State of Nebraska, appellant.
Rudy Stanko, appellee.
Criminal Law: Courts: Appeal and Error. In
an appeal of a criminal case from the county court, both the
district court and a higher appellate court generally review
appeals from the county court for error appearing on the
Judgments: Appeal and Error. When reviewing
a judgment for errors appearing on the record, an appellate
court's inquiry is whether the decision conforms to the
law, is supported by competent evidence, and is neither
arbitrary, capricious, nor unreasonable; an appellate court
independently reviews questions of law.
Statutes. The interpretation of a statute
presents a question of law.
Criminal Law: Intent: Appeal and Error. The
purpose of a prosecutorial appeal brought under Neb. Rev.
Stat. § 29-2315.01 (Reissue 2016) is to provide an
authoritative exposition of the law to serve as precedent in
Appeal and Error. Neb. Rev. Stat. §
29-2316 (Reissue 2016) limits the relief an appellate court
can afford, even if the exception taken by the State is
Criminal Law: Courts: Judgments: Appeal and
Error. A judgment of acquittal in the county court
shall not be reversed by either the district court acting as
an intermediate appellate court or upon further consideration
in an appeal to the Nebraska Supreme Court or the Nebraska
Court of Appeals, since the defendant has been placed legally
in jeopardy in the trial court.
Criminal Law: Directed Verdict. In a
criminal case, the court can direct a verdict only when (1)
there is a complete failure of evidence to establish an
essential element of the crime charged or (2) evidence is so
doubtful in character and lacking in probative value that a
finding of guilt based on such evidence cannot be sustained.
Neb. 676] 8. Criminal Law: Directed Verdict: Appeal
and Error. In an appellate court's consideration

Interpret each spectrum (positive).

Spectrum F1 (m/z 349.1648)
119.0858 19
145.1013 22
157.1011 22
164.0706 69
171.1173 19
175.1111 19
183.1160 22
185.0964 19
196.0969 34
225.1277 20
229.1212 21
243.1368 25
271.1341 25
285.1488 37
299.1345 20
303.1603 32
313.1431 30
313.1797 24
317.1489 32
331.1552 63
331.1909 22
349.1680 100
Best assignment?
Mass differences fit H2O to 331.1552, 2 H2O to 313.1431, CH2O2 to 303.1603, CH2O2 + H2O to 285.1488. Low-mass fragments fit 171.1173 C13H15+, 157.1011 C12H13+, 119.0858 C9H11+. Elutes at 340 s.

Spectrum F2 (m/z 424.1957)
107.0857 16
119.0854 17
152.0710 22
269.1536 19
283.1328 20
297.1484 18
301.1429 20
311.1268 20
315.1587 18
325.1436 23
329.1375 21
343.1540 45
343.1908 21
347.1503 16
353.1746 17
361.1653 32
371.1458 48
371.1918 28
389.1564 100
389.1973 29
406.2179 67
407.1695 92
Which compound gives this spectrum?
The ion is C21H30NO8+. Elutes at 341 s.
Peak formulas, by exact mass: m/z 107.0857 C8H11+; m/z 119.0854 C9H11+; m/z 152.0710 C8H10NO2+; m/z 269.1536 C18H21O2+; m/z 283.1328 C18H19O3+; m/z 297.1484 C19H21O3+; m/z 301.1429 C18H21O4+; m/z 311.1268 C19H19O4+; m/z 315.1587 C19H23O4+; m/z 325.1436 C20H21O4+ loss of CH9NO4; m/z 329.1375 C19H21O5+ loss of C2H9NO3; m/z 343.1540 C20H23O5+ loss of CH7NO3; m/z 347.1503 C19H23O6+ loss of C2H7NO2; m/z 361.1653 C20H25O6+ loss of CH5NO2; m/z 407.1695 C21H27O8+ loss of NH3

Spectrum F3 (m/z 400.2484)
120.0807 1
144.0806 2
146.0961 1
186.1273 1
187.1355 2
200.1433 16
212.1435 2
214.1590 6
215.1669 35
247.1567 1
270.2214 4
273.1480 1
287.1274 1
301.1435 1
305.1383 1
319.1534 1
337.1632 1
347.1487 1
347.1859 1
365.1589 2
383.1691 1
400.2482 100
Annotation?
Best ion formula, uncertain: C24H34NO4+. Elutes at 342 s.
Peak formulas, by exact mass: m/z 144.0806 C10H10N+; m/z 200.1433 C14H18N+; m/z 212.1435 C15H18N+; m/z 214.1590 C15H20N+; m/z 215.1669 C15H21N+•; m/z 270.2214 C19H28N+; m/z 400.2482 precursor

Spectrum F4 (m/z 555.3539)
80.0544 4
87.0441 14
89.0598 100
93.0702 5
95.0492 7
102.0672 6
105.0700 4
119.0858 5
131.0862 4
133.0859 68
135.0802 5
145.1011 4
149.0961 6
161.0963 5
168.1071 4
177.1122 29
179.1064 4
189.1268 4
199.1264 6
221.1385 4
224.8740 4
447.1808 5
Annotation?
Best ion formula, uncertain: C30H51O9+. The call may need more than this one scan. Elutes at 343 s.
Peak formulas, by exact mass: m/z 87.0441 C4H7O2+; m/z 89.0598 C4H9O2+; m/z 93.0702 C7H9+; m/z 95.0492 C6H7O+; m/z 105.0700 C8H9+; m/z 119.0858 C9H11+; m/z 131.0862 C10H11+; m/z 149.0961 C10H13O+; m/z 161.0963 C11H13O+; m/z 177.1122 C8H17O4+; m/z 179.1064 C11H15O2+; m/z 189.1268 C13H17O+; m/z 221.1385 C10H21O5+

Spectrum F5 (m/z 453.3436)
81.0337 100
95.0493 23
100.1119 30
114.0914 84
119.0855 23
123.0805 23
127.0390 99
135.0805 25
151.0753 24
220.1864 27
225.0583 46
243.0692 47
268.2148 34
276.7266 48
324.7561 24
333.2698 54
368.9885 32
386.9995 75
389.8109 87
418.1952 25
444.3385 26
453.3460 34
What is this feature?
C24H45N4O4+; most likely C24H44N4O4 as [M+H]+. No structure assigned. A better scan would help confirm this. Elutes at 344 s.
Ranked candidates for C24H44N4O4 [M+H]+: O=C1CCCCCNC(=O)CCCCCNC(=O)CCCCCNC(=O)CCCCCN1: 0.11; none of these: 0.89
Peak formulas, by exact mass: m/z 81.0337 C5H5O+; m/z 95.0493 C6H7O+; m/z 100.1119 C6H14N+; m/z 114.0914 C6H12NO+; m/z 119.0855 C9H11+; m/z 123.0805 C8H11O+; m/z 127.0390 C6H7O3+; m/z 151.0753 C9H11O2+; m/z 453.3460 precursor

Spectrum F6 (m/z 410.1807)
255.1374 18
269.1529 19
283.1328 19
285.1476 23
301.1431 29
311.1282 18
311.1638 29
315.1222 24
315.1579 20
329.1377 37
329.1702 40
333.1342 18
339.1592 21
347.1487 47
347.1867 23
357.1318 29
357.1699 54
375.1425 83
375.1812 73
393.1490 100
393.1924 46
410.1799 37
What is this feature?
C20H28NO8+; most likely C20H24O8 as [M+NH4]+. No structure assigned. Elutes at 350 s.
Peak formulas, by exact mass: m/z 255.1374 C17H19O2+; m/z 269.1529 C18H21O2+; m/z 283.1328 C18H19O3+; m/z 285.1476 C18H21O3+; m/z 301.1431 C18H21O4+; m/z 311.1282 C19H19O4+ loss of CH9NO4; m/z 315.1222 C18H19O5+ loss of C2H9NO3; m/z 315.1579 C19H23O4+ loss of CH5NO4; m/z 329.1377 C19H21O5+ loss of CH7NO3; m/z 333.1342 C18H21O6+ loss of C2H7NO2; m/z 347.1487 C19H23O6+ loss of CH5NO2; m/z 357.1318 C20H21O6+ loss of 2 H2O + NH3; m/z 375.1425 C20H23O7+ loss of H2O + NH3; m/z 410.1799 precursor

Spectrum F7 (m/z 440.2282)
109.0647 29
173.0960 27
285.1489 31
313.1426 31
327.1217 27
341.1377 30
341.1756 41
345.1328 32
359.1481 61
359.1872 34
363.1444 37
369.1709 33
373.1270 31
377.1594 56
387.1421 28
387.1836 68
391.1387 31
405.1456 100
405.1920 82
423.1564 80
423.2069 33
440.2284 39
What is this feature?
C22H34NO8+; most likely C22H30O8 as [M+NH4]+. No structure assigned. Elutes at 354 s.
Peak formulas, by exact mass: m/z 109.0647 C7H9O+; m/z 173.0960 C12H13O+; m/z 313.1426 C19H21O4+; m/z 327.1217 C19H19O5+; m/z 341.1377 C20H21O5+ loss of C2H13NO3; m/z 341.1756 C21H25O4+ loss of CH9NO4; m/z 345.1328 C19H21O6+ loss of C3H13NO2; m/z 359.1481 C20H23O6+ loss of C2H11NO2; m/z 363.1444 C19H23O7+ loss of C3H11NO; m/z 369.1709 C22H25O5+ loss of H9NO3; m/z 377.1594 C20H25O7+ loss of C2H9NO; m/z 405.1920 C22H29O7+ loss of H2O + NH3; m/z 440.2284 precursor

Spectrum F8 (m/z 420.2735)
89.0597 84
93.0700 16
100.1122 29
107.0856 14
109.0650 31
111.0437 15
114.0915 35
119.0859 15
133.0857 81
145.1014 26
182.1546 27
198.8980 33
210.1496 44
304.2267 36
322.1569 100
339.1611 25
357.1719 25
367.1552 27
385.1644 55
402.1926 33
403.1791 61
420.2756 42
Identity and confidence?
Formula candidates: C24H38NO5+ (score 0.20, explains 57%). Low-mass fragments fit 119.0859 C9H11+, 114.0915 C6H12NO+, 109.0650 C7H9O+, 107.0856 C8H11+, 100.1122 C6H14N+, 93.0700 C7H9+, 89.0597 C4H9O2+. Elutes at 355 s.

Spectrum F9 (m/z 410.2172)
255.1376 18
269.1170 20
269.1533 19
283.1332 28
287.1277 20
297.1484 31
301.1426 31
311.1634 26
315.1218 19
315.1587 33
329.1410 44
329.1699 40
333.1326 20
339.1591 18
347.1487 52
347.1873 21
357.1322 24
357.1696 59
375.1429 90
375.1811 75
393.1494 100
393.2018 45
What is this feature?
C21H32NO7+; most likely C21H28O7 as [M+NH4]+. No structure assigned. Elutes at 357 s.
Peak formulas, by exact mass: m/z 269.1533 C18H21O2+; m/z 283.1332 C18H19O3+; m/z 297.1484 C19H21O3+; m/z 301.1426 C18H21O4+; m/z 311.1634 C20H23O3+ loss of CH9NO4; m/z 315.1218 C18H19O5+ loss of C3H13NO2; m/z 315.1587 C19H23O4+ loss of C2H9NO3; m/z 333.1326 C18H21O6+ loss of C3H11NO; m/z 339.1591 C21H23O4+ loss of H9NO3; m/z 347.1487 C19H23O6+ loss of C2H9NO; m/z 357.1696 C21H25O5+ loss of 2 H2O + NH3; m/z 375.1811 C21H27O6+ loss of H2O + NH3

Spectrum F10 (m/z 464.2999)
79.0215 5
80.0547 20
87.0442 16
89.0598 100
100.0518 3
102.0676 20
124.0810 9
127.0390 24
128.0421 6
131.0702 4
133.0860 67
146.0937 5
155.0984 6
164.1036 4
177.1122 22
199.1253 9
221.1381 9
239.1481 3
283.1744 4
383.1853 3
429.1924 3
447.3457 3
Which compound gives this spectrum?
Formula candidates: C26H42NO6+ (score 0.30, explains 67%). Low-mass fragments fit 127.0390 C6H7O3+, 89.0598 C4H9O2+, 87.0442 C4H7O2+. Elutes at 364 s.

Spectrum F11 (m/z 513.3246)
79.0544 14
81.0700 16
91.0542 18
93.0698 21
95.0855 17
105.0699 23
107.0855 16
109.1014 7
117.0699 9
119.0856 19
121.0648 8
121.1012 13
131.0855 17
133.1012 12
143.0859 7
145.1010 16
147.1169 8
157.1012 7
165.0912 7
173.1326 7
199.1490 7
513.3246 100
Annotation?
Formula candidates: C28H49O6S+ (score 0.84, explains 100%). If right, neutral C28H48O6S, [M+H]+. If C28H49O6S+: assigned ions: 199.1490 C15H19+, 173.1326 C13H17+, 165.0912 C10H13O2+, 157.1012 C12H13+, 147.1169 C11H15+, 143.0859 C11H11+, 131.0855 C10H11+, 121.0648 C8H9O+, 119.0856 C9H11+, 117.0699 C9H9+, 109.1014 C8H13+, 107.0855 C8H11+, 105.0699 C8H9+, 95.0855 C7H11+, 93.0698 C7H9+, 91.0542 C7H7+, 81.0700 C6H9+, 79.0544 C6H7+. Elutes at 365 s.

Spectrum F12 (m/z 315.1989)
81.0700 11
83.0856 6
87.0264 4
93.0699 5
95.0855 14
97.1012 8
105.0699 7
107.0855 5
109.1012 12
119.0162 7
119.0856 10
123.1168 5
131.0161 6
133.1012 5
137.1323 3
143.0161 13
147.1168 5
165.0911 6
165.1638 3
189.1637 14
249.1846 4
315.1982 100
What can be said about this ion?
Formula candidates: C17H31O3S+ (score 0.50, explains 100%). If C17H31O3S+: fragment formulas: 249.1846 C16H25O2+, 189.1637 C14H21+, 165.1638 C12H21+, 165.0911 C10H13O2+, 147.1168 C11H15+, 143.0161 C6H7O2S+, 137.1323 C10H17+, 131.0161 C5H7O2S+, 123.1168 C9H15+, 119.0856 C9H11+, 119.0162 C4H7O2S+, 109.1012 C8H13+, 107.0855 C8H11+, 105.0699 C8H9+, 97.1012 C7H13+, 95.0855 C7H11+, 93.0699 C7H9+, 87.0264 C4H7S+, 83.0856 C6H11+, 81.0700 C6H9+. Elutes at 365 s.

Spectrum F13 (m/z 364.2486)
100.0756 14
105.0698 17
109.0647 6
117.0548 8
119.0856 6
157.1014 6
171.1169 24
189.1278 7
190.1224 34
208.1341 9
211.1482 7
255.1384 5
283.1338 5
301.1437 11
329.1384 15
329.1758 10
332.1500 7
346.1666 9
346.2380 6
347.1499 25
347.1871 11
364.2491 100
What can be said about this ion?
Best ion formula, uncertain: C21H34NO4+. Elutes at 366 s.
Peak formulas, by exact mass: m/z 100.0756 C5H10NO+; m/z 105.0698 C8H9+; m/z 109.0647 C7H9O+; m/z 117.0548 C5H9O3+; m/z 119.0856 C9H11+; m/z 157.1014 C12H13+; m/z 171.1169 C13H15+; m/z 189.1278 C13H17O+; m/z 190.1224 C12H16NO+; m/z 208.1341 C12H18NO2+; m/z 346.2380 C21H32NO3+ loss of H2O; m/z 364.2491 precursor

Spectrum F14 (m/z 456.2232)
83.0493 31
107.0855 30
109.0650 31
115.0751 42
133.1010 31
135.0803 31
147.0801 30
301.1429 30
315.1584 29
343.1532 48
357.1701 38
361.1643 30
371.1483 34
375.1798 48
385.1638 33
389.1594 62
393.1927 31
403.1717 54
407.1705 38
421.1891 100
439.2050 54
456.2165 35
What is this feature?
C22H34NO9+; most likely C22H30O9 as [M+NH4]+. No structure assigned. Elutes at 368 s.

of a criminal defendant's motion for a directed verdict,
the State is entitled to have all its relevant evidence
accepted as true, every controverted fact resolved in its
favor, and every beneficial inference reasonably deducible
from the evidence.
Criminal Law: Proof. The burden is on the
State to prove all essential elements of the crime charged.
InvitorInvitee. As a general matter, when a
business holds a portion of its property open to the public,
a person who enters the open area at a reasonable time and in
a reasonable manner has the implied consent of the owner to
enter the premises under a limited privilege.
Business property owners have a common-law right to exclude
from their premises those whose actions disrupt the regular
and essential operations of the premises or threaten the
security of the premises and its occupants.
Criminal Law: Statutes: Words and Phrases.
The meaning of the word "know" or the word
"knowingly" in a penal statute varies in the
context in which it is used.
Trespass: Words and Phrases. The plain
language of "knowing" in Neb. Rev. Stat. §
28-521(1) (Reissue 2016), in the context of entering any
building or occupied structure "knowing that he or she
is not licensed or privileged to do so," imposes a
subjective standard focused on the accused's actual
Intent: Circumstantial Evidence. Knowledge,
like intent, may be inferred from the circumstances
surrounding the act.
Trial. An affirmative defense is established
as a matter of law only if there are no factual issues
remaining to be resolved by the trier of fact.
Trespass. A person entering premises open to
the public has not "complied with all lawful conditions
imposed on access to or remaining in the premises"
pursuant to Neb. Rev. Stat. § 28-522(2) (Reissue 2016)
if he or she has been lawfully barred from the premises and
the business has not reinstated its implied consent to entry.
from the District Court for Sheridan County, Travis P.
O'Gorman, Judge, on appeal thereto from the County Court
for Sheridan County, Paul G. Wess, Judge.
J. Conn, Sheridan County Attorney, for appellant.